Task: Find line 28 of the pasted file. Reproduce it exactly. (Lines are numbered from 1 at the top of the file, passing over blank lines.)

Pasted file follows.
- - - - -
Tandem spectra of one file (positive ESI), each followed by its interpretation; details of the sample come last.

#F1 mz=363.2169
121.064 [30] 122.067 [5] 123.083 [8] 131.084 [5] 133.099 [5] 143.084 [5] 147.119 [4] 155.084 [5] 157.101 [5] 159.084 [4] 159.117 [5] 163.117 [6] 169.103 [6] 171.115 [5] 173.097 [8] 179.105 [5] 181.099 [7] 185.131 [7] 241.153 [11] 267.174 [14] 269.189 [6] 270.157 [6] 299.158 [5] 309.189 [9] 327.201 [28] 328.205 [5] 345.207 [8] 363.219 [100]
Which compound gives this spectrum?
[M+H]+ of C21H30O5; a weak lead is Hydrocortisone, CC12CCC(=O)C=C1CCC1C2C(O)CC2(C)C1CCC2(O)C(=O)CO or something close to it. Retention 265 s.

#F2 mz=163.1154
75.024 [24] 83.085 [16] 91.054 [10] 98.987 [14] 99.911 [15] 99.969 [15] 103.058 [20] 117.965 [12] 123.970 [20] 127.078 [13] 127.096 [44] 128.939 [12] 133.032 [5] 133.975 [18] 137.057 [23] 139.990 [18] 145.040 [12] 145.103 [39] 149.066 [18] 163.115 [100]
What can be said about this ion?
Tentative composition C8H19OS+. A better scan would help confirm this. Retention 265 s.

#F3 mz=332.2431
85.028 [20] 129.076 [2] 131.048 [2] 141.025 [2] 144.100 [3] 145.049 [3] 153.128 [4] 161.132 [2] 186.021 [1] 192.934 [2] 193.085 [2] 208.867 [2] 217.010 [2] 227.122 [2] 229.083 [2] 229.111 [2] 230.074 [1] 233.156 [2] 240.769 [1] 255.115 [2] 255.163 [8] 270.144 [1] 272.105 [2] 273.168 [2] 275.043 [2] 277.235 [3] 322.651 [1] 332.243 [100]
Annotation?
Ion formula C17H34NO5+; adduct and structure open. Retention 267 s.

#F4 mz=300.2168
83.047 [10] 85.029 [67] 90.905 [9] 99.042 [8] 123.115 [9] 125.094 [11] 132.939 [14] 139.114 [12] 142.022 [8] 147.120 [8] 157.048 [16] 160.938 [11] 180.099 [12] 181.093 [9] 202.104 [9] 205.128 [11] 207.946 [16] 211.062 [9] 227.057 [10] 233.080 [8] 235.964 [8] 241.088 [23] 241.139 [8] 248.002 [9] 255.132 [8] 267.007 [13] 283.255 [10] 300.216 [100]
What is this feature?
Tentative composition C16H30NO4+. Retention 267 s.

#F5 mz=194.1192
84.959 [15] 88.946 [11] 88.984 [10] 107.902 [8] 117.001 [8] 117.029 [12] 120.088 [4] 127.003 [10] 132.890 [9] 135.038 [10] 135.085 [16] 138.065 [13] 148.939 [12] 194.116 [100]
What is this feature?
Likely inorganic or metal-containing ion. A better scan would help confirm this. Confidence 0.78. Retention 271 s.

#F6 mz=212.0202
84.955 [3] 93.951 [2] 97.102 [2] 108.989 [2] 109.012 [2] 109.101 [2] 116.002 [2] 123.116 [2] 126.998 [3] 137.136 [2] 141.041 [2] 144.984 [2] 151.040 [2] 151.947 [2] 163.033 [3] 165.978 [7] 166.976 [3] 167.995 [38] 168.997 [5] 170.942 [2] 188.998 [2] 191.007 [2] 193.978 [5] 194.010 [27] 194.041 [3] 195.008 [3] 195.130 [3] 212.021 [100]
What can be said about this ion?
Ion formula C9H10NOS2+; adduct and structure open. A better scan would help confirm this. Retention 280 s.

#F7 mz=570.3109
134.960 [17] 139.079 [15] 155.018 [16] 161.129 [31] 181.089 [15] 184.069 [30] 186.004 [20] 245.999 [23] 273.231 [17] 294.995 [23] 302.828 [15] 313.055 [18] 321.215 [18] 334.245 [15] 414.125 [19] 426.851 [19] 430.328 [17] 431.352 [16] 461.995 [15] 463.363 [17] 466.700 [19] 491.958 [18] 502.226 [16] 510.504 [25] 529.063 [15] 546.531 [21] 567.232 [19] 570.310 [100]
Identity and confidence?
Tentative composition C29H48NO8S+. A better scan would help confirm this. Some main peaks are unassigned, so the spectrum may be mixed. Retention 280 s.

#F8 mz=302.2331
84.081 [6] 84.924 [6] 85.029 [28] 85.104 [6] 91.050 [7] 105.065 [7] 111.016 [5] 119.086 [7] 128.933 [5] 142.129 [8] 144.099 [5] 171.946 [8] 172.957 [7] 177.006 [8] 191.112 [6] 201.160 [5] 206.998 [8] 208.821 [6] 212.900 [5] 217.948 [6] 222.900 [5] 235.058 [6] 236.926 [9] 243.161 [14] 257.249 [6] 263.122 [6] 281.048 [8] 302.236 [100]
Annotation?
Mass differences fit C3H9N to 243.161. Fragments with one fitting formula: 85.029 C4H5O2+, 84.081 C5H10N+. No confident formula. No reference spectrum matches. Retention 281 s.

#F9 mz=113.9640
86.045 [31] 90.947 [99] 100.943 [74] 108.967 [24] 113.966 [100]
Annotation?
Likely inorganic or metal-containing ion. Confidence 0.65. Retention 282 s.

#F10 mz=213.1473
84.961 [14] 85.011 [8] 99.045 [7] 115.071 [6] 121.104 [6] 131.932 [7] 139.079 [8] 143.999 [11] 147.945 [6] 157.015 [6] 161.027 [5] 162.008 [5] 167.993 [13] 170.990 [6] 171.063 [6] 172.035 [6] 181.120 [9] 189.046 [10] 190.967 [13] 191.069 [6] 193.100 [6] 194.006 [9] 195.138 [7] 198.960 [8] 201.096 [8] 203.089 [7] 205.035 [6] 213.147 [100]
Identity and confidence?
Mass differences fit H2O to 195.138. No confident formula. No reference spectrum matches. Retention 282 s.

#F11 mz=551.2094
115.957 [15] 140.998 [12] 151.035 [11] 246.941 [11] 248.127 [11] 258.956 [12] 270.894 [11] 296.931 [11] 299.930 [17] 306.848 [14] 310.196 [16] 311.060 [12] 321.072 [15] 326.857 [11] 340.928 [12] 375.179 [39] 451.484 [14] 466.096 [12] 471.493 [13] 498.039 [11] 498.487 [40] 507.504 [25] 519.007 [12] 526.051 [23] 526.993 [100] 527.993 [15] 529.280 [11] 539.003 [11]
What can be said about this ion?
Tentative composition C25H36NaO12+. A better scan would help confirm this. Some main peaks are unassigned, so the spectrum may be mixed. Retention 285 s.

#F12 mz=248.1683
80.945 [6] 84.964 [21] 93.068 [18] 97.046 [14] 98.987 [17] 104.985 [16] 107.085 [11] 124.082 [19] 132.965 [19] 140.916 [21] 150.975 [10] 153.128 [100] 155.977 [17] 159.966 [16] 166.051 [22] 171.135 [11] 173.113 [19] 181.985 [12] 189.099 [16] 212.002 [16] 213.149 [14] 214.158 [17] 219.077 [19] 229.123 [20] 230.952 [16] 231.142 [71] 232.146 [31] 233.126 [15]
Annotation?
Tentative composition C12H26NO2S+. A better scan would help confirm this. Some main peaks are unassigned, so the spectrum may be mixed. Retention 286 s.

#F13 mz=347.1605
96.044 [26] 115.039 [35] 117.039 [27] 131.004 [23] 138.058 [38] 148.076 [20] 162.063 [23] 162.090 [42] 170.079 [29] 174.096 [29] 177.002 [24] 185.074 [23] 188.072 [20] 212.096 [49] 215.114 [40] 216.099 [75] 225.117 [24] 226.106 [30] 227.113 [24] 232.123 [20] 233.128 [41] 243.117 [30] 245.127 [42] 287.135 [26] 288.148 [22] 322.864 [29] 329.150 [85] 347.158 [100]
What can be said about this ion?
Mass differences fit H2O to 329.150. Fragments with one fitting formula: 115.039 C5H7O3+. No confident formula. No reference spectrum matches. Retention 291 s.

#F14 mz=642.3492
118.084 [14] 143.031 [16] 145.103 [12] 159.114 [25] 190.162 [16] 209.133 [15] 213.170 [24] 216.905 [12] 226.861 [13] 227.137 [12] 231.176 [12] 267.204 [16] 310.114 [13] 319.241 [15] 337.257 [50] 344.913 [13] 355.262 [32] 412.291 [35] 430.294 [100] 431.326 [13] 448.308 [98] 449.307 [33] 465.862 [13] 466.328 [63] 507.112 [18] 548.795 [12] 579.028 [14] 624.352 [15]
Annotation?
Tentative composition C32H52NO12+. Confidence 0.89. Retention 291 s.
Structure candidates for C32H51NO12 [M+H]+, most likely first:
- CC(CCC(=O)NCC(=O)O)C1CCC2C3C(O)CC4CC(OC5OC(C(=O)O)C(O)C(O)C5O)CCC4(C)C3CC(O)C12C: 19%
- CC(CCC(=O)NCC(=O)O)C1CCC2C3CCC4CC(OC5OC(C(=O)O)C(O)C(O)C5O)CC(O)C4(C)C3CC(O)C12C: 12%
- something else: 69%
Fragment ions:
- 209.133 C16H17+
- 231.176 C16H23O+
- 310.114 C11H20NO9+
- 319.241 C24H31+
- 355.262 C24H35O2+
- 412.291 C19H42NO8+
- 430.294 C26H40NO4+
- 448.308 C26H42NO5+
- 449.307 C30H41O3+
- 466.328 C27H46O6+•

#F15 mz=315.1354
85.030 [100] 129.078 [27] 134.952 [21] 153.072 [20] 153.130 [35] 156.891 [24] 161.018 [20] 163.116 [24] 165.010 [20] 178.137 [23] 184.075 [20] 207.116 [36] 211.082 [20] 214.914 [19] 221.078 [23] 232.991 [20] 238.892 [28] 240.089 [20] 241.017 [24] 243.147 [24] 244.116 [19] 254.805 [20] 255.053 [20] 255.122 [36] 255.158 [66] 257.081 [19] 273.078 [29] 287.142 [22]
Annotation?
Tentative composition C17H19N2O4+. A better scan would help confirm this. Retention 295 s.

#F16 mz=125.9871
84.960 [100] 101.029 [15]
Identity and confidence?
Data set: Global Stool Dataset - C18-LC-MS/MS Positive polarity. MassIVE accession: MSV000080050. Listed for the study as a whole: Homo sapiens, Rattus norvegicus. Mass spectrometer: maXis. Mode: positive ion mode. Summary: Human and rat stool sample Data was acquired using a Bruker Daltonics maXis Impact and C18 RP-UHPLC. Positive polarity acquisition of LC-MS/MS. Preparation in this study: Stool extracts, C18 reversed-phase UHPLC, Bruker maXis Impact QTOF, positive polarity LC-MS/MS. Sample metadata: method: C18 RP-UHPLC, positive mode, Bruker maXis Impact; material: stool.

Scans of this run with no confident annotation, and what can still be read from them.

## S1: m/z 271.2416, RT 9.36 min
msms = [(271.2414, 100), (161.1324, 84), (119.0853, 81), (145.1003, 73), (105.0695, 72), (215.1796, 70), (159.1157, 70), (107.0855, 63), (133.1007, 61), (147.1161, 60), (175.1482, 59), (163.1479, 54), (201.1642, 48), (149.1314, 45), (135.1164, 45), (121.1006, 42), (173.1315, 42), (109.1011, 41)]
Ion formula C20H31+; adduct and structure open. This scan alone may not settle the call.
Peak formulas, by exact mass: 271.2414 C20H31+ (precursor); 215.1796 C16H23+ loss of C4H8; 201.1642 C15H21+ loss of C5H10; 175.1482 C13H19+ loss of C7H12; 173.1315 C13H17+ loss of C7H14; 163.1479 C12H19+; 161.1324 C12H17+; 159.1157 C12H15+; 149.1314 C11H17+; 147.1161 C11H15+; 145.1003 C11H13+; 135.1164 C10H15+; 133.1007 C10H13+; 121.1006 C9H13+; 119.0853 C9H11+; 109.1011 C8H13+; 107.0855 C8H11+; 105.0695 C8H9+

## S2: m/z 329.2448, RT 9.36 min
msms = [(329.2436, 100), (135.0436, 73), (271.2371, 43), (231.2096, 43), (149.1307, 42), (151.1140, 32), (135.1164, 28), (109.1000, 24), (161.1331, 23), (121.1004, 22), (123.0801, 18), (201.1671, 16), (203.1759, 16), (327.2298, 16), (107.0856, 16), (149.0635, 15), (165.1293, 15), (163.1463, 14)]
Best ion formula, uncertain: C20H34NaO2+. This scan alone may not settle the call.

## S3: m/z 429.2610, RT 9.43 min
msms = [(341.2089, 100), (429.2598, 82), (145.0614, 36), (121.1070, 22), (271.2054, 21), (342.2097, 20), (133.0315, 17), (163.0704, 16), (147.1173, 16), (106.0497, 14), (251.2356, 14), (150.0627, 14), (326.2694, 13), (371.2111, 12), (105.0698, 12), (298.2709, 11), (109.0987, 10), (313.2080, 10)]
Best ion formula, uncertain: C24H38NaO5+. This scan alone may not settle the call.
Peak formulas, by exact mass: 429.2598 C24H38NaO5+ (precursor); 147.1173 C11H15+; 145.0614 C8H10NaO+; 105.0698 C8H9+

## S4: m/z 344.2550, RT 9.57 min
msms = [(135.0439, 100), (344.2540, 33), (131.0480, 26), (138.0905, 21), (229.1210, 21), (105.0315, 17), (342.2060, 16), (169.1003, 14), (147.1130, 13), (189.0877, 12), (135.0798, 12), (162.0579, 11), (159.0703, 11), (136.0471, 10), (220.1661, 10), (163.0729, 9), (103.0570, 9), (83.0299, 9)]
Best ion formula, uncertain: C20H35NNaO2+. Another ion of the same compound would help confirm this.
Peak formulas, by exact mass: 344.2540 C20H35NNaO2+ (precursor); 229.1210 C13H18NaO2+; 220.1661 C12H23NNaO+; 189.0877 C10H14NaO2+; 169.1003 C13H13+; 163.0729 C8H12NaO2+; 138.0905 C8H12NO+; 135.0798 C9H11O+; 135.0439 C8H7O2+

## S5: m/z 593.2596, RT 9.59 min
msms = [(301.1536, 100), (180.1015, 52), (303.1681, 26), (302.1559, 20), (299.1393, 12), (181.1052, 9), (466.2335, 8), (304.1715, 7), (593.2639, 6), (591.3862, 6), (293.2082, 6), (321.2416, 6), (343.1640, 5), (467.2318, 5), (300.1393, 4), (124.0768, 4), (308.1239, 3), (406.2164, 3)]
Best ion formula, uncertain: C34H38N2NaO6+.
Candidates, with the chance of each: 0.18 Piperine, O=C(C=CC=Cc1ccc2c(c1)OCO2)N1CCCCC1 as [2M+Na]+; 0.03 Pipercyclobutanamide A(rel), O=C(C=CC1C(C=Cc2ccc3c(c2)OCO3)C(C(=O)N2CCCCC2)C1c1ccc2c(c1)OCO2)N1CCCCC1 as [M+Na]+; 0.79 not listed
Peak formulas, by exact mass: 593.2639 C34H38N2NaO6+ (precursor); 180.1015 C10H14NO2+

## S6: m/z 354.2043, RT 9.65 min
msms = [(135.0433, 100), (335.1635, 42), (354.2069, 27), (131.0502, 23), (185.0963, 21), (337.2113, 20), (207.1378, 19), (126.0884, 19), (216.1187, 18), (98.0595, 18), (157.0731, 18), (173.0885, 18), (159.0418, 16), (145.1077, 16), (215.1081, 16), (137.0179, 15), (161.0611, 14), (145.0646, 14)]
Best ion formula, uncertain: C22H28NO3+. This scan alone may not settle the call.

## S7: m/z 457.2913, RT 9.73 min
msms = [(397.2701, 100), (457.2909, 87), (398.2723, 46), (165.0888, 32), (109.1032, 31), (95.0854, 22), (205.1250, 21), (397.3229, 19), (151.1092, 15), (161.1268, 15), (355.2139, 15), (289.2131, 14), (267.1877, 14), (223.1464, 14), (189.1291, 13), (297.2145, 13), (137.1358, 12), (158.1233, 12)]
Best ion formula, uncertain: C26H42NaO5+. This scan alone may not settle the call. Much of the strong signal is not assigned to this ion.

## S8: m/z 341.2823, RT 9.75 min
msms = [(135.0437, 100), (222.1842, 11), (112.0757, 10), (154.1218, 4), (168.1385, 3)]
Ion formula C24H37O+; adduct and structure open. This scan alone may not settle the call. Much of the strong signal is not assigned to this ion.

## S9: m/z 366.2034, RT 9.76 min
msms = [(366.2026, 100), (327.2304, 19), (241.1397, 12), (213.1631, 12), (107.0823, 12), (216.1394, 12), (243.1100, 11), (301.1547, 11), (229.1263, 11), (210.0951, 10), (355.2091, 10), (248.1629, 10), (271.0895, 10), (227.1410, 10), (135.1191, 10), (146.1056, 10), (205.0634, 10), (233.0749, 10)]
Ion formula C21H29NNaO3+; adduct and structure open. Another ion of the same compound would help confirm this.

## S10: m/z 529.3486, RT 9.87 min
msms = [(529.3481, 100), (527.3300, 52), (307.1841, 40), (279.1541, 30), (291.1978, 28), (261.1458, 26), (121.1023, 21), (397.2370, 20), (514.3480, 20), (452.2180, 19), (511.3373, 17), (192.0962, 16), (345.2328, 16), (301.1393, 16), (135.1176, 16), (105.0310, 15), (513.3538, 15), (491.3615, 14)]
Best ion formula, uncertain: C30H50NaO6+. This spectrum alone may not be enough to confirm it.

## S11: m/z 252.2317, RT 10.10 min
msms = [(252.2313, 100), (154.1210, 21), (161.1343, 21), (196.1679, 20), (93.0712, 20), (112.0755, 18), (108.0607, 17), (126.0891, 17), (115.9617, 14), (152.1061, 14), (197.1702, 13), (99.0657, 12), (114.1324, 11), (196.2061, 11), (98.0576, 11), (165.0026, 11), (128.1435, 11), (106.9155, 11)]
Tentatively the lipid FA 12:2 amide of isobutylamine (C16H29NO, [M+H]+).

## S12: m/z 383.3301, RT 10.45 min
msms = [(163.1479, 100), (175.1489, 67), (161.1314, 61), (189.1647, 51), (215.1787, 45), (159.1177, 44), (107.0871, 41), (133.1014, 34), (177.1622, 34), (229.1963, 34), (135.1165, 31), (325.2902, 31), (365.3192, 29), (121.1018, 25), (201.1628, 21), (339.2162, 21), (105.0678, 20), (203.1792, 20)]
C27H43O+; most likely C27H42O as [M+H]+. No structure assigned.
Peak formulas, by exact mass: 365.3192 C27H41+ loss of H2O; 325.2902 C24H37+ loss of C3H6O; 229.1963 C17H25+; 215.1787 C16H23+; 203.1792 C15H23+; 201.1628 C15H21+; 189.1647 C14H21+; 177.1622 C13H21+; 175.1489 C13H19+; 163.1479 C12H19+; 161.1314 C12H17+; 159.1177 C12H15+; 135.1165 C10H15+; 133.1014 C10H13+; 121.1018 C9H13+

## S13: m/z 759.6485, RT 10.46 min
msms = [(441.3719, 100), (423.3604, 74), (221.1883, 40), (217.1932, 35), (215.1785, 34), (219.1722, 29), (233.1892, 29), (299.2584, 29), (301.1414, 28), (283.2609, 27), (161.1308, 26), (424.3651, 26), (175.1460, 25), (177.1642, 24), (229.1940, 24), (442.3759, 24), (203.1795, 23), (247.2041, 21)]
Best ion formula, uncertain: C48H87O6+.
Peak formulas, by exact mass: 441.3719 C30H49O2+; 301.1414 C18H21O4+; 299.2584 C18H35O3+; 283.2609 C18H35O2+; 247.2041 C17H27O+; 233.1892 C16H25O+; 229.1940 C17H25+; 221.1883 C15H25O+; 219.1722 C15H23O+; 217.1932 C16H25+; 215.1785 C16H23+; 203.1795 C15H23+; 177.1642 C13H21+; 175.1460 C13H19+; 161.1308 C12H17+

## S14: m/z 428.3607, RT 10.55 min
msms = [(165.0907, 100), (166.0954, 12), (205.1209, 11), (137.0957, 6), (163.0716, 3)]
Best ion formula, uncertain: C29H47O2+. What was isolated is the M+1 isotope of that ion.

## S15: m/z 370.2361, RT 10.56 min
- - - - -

Identity and confidence?